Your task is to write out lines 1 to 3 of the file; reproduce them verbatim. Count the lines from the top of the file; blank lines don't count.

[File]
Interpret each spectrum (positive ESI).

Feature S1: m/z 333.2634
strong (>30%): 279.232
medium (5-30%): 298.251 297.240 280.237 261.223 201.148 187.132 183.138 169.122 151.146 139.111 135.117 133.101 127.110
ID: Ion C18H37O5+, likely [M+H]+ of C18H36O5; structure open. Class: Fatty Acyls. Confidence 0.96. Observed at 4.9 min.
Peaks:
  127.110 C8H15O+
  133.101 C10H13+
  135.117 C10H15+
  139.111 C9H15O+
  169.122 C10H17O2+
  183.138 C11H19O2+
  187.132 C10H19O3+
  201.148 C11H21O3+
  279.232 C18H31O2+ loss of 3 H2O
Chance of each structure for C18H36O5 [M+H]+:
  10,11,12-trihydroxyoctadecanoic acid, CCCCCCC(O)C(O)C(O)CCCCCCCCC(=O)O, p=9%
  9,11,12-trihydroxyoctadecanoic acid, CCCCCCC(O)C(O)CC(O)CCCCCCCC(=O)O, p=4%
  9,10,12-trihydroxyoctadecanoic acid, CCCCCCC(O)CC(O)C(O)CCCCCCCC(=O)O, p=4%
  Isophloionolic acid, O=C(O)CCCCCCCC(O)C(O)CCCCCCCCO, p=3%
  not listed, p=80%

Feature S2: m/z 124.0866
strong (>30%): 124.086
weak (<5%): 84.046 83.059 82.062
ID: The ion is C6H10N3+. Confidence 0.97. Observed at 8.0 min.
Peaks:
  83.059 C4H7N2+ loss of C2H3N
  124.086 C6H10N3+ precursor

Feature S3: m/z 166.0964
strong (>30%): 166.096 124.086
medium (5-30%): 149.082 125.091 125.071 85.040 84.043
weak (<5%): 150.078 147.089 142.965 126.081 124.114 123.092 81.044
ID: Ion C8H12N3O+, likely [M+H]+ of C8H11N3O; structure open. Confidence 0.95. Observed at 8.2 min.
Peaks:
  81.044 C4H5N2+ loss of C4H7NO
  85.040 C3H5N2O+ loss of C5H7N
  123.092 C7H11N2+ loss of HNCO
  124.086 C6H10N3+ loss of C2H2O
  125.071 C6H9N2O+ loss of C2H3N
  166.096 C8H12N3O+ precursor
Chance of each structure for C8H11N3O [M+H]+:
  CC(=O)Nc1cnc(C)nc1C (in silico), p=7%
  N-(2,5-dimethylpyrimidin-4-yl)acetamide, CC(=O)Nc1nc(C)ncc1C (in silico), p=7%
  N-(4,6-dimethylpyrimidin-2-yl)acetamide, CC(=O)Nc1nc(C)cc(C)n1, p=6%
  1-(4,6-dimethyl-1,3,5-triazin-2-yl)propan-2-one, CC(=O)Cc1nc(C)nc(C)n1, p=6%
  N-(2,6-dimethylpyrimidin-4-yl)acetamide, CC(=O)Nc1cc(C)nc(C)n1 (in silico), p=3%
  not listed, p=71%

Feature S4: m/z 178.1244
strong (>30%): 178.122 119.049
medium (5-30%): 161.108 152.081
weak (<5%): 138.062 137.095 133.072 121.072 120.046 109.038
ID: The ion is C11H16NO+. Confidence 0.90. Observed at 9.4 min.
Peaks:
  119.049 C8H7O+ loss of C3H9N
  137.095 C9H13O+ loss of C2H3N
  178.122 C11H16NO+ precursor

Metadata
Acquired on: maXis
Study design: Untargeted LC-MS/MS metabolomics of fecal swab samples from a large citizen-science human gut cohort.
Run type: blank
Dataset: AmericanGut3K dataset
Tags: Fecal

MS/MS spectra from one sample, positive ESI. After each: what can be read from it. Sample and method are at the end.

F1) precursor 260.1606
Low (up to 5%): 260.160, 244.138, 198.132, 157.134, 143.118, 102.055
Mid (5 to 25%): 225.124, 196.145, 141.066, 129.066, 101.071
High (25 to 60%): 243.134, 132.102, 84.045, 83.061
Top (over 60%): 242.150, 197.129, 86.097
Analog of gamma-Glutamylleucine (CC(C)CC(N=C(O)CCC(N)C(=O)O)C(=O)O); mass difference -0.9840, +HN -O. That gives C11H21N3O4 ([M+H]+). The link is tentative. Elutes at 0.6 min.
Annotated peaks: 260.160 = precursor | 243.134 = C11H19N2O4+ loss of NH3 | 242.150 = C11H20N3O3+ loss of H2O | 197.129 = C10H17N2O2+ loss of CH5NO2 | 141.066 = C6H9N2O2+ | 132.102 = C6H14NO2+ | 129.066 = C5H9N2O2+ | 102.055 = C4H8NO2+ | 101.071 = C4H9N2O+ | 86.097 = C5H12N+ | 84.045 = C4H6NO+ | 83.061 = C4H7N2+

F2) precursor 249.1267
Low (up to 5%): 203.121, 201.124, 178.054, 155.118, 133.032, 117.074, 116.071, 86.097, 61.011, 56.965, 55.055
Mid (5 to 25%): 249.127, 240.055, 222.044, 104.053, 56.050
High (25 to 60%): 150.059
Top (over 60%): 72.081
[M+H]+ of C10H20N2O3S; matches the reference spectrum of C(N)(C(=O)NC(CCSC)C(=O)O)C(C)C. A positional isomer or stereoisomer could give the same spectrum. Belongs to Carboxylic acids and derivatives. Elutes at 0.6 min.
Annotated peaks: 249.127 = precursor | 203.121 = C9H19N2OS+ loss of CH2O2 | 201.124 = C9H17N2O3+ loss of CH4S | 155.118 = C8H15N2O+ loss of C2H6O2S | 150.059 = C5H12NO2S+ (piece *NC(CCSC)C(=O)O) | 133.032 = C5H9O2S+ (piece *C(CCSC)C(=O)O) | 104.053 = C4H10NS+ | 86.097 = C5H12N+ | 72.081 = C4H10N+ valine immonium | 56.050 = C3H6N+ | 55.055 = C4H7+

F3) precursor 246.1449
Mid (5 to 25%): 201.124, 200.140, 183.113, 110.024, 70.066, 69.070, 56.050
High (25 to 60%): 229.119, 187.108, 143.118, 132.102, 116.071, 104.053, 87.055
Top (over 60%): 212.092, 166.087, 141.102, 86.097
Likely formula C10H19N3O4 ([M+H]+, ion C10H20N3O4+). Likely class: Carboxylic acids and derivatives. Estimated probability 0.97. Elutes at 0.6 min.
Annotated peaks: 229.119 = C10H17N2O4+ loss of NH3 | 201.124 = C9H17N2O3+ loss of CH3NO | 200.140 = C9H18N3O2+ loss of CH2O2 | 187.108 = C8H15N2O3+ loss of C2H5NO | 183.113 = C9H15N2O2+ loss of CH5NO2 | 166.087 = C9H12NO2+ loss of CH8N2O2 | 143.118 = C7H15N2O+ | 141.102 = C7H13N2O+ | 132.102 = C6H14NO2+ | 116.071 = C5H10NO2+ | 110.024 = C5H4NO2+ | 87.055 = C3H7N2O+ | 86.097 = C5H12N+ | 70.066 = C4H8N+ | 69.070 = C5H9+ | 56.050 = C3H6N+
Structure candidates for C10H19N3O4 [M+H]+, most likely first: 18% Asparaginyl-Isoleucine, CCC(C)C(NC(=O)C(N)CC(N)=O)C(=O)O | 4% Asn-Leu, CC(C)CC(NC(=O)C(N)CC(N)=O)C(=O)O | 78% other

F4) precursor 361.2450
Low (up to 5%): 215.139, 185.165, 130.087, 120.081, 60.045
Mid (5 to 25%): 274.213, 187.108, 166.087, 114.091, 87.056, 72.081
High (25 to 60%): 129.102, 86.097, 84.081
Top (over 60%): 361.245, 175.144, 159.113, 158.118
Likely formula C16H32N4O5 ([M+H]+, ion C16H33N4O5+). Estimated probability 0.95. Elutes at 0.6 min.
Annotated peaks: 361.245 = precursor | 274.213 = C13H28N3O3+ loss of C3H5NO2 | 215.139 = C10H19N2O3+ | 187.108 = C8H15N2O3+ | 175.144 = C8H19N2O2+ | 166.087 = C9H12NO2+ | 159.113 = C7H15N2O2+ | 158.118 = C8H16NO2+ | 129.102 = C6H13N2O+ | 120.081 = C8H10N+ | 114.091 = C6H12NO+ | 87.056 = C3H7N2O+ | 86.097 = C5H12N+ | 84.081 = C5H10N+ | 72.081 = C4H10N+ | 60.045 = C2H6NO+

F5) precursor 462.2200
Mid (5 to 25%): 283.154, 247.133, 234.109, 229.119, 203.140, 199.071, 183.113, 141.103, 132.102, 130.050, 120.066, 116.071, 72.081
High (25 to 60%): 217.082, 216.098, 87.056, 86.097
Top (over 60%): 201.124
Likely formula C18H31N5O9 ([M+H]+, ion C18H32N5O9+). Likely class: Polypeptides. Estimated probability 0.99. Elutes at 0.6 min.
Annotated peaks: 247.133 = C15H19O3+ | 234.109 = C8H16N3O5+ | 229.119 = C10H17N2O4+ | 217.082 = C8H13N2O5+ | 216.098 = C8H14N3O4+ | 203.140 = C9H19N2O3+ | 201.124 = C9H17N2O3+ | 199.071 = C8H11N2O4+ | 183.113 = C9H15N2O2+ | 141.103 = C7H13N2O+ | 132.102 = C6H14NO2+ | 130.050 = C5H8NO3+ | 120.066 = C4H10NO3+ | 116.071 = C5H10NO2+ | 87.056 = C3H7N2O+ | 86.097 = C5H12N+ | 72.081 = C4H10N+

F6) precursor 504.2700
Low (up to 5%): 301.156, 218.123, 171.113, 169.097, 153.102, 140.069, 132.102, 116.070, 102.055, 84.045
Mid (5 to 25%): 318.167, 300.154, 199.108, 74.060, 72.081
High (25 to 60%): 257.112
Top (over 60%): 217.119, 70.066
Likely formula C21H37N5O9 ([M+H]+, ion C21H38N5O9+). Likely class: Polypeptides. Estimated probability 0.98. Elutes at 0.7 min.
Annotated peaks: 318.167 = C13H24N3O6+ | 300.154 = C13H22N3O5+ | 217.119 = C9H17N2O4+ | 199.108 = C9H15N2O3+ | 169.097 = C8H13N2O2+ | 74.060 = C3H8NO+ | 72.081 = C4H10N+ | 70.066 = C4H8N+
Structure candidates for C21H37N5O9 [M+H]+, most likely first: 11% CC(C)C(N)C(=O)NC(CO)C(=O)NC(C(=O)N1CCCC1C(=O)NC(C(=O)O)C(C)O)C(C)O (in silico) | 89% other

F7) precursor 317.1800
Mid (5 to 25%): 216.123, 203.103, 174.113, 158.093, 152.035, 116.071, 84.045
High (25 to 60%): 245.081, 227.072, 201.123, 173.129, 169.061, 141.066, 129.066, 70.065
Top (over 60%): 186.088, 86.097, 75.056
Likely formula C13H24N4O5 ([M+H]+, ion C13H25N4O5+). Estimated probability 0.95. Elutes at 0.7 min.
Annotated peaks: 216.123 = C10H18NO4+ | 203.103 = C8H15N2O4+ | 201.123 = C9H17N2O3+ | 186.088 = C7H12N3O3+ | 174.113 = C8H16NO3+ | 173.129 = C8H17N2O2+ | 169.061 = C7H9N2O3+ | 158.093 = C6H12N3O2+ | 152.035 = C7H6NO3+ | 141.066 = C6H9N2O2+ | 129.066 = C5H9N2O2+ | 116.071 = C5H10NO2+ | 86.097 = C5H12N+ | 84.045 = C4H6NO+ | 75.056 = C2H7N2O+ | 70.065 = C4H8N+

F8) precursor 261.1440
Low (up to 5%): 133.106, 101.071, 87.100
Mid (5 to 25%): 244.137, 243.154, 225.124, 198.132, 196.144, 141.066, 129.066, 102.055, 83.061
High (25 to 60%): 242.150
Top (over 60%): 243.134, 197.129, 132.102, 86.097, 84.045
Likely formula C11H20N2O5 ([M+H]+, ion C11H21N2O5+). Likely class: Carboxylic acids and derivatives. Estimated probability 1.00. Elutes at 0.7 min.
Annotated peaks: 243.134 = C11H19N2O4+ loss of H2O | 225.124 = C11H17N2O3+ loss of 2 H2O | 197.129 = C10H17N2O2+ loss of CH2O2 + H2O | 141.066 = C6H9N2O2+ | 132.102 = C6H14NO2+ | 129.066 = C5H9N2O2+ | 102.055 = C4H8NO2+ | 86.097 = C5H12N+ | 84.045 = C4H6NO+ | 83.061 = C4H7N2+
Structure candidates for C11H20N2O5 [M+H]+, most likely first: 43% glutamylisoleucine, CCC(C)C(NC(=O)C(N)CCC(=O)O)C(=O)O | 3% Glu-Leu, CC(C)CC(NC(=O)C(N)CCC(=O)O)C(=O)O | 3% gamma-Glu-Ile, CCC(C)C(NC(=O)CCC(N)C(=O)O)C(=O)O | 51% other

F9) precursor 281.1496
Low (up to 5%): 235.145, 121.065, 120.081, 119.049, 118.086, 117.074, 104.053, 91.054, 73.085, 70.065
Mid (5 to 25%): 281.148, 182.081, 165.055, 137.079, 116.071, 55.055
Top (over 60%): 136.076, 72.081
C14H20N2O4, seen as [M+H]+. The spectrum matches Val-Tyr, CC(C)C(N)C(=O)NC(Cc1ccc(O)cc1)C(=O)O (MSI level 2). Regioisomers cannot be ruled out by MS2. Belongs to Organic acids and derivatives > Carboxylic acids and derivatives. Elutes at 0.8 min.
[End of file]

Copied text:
Interpret each spectrum (positive ESI).

Feature S1: m/z 333.2634
strong (>30%): 279.232